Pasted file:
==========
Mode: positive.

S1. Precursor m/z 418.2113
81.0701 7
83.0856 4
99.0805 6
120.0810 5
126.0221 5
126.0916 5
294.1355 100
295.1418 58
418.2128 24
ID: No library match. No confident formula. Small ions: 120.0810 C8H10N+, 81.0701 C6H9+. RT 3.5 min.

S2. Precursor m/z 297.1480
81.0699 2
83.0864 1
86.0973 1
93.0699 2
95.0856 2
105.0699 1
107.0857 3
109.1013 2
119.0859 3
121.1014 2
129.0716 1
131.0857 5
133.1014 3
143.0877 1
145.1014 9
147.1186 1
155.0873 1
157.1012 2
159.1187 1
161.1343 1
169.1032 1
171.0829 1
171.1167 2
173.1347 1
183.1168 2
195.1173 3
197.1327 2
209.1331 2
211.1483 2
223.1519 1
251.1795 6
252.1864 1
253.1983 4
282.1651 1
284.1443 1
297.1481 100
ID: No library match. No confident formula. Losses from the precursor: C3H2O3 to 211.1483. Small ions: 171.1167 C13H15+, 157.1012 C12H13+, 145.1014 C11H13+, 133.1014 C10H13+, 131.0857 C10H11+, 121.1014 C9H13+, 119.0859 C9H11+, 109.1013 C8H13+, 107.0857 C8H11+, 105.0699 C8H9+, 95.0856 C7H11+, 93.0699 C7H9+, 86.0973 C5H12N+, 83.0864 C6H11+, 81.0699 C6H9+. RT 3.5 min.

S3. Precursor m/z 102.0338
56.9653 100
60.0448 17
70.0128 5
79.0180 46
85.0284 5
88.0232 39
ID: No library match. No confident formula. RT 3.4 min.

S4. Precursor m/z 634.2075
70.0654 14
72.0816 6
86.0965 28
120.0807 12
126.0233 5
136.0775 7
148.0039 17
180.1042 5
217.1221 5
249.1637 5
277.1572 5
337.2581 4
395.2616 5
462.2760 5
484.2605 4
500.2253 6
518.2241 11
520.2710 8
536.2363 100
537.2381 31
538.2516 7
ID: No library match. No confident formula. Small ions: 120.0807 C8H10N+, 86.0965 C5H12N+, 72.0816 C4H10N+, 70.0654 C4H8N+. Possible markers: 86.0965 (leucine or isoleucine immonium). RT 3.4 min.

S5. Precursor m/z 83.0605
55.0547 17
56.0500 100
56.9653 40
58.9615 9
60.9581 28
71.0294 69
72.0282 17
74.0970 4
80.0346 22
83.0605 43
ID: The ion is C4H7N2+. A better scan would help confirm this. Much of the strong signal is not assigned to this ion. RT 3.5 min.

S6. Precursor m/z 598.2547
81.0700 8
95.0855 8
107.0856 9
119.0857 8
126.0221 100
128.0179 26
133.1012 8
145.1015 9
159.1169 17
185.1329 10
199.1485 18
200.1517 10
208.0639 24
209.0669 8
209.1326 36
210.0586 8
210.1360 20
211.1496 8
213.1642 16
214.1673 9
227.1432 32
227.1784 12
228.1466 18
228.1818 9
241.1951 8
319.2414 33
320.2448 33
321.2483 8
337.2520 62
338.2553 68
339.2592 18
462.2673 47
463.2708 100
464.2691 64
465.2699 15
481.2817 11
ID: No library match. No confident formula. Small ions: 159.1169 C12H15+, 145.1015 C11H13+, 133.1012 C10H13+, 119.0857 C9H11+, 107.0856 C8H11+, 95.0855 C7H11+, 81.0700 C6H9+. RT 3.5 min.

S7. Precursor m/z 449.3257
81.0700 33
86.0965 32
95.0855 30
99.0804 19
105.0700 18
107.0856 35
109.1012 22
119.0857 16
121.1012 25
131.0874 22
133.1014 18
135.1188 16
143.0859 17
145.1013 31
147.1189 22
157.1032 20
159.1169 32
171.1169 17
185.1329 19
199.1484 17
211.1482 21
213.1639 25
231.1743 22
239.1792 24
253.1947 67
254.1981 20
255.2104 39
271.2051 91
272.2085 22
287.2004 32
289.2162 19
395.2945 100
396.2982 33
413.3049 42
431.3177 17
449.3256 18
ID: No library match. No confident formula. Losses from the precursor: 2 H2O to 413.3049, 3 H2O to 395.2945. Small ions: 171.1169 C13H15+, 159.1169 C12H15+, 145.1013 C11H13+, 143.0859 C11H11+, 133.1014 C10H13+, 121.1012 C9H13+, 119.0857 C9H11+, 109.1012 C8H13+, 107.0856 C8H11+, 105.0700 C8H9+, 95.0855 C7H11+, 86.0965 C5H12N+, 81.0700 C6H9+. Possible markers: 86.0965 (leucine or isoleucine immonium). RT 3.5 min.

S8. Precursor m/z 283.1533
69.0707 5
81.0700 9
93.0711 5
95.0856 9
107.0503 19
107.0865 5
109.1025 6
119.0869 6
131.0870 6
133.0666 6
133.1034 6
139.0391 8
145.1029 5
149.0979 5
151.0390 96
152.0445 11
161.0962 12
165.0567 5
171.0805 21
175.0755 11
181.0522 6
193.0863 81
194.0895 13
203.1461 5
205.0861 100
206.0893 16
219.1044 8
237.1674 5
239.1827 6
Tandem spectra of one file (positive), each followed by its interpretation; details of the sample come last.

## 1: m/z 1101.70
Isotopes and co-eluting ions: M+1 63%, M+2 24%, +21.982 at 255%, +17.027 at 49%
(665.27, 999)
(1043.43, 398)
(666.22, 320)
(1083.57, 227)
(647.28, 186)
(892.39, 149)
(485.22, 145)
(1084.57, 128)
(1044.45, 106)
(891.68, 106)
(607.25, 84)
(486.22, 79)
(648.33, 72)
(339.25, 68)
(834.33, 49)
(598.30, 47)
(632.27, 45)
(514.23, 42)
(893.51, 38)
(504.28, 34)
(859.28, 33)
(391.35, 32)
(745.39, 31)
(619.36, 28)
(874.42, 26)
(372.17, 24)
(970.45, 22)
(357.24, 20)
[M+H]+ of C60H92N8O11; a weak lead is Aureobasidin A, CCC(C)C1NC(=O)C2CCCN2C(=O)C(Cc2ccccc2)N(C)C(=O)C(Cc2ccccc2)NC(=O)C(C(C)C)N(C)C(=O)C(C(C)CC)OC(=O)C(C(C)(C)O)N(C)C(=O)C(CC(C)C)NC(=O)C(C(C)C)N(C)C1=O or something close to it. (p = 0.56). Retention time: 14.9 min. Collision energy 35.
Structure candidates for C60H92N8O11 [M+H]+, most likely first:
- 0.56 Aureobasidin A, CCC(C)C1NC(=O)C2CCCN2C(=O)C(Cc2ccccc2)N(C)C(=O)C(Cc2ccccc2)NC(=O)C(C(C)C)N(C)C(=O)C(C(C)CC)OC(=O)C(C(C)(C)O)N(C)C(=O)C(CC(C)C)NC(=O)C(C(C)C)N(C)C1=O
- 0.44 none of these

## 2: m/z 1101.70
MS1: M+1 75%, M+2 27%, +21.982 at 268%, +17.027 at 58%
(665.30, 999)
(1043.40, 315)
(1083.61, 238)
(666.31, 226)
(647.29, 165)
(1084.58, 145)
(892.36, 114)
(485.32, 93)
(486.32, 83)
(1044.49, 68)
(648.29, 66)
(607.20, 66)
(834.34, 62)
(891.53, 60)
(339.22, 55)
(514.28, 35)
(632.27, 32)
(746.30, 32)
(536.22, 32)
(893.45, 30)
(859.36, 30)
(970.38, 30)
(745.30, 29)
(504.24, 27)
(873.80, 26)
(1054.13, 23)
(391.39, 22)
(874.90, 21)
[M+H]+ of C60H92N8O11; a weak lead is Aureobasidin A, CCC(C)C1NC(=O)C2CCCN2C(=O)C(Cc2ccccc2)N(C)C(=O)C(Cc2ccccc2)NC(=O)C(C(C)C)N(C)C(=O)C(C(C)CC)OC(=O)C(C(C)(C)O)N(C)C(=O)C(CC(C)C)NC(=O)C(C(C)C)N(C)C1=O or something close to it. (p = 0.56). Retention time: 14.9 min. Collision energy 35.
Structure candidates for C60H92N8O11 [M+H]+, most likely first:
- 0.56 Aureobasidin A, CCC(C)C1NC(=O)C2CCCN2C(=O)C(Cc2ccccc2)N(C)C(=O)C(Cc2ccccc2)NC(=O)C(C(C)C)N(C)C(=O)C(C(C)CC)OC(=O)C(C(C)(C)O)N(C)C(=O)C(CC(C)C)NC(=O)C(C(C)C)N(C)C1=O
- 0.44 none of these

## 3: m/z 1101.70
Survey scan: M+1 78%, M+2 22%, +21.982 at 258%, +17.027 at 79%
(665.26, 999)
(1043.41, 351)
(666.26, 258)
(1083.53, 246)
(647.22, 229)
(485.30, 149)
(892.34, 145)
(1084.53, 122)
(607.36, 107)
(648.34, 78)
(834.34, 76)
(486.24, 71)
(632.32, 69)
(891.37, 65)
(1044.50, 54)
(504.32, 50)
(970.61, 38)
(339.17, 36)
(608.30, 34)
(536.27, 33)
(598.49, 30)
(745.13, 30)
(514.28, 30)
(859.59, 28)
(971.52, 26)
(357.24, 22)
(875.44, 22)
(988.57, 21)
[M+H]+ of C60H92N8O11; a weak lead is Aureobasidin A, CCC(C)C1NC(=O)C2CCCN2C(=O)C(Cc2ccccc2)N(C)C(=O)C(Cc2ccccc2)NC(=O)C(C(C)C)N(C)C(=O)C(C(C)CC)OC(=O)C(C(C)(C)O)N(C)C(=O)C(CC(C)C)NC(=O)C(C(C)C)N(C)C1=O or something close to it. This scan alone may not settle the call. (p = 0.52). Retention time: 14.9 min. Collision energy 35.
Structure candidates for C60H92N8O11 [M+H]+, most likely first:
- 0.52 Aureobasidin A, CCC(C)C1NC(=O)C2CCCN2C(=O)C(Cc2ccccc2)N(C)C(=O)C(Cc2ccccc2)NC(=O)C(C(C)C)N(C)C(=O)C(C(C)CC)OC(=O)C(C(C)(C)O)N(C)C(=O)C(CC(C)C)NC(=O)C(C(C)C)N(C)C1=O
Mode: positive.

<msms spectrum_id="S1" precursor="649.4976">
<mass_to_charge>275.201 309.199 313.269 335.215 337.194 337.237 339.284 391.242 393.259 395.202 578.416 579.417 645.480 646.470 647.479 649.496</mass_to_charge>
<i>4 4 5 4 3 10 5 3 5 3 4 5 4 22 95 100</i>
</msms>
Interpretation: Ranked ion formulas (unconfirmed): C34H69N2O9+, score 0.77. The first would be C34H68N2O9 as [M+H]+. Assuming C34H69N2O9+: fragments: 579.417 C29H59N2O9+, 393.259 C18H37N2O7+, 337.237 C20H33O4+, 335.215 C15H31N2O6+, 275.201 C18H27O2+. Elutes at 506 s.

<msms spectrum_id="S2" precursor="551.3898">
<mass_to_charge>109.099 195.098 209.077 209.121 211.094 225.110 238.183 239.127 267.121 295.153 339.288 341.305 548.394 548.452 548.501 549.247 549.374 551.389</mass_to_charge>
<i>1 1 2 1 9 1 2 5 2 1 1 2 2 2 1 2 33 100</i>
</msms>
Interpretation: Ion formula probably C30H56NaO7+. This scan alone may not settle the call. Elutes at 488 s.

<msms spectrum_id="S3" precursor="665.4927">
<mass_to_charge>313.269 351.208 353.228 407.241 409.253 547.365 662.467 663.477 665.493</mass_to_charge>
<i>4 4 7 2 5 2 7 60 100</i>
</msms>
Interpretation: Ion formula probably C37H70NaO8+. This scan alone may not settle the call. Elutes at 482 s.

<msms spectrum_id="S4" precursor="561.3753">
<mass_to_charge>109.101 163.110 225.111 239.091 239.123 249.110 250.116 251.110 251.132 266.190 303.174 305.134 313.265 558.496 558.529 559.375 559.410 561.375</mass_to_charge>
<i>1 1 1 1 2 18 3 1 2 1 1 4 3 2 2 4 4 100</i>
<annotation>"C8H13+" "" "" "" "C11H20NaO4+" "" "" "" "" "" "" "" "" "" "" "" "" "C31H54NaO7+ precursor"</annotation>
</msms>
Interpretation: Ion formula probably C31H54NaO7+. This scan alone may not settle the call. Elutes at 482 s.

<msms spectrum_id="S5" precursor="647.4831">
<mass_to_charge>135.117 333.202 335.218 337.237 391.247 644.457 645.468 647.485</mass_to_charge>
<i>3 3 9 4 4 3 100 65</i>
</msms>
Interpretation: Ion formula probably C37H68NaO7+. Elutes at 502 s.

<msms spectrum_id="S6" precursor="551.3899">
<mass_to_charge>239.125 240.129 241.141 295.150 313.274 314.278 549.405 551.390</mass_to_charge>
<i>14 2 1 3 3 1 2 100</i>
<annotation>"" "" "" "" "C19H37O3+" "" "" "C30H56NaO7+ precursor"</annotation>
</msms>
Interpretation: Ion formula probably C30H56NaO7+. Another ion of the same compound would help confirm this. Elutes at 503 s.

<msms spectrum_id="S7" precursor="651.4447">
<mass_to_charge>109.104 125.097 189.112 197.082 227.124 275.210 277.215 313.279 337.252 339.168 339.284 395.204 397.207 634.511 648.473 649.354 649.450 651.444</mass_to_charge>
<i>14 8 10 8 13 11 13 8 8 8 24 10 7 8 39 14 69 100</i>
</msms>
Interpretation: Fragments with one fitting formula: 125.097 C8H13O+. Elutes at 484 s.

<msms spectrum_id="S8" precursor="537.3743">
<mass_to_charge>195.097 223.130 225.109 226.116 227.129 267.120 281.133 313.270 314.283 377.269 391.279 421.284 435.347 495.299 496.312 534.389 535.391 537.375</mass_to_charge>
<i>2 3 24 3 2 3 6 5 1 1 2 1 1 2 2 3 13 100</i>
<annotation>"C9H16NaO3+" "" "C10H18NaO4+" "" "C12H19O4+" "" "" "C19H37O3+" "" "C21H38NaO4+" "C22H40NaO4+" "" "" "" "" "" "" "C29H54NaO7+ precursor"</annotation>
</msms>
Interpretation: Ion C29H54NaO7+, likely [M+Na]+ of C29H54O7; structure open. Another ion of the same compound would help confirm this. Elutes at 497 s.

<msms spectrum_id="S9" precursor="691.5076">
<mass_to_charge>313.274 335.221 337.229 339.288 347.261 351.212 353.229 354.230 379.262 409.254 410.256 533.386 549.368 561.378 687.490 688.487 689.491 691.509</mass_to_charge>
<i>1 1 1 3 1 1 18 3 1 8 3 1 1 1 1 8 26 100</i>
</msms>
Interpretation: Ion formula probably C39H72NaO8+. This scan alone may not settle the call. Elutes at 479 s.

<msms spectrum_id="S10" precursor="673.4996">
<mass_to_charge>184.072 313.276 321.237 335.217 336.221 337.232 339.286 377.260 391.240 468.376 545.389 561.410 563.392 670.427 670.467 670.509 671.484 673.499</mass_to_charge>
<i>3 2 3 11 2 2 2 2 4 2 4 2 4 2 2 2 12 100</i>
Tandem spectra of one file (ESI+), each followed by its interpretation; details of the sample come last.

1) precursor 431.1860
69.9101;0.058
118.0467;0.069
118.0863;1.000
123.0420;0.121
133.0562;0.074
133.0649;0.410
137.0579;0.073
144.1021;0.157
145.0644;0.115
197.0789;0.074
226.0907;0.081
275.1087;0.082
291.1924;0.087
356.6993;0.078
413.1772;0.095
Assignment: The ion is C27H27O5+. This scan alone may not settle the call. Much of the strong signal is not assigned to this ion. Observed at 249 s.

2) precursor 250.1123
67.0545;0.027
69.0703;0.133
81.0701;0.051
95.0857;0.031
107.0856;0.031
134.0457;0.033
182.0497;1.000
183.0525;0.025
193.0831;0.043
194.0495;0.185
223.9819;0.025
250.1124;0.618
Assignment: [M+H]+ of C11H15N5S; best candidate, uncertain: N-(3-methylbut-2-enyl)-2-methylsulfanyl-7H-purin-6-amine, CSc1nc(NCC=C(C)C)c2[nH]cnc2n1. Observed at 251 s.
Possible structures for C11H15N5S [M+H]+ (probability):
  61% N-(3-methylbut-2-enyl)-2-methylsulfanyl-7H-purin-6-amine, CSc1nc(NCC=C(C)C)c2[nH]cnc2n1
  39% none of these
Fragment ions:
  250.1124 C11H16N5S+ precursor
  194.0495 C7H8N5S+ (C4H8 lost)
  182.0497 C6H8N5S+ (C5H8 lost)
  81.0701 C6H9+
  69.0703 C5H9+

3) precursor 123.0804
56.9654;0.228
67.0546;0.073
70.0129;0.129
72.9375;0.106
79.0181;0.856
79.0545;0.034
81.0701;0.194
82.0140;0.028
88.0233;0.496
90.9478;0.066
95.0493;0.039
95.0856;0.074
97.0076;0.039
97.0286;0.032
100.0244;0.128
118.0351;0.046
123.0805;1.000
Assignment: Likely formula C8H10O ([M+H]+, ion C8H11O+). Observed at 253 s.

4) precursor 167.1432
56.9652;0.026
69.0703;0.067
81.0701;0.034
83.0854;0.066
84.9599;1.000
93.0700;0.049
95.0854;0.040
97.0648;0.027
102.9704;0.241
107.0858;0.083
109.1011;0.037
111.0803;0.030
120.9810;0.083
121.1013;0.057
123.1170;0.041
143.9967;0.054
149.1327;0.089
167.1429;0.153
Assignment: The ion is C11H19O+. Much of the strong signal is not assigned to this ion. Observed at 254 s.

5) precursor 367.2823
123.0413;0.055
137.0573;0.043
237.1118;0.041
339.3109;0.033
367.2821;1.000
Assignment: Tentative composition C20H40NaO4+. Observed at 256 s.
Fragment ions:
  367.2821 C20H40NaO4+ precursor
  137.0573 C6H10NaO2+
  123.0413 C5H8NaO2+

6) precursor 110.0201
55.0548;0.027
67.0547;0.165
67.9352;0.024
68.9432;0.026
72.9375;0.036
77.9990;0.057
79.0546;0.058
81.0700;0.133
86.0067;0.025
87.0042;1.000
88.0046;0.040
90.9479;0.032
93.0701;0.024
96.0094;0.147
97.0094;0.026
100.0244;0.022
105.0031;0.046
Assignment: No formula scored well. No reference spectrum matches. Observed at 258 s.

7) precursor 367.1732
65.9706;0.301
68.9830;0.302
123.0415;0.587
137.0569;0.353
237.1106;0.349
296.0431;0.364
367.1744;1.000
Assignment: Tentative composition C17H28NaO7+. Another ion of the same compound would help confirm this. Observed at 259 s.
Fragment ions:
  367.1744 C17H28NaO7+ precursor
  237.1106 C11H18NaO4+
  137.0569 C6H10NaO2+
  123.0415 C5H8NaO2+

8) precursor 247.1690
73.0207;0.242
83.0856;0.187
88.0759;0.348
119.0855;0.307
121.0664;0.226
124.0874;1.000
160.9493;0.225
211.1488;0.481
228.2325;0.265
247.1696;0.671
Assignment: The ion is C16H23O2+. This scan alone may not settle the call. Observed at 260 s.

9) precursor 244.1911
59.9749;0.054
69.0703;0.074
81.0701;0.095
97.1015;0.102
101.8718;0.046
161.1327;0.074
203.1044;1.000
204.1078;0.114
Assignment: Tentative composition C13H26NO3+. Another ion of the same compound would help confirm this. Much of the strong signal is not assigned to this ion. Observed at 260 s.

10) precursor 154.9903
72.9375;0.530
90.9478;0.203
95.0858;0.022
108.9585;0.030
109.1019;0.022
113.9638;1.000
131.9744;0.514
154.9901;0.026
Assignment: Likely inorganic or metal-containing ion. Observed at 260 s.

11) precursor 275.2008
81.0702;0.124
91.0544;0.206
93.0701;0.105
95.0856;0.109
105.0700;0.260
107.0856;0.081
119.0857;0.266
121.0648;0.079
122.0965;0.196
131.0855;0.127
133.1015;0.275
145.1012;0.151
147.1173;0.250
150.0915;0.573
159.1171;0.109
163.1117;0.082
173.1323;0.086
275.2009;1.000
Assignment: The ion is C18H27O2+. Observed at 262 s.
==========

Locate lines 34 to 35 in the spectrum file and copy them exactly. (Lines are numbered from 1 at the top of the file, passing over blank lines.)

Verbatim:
169.1032 1
171.0829 1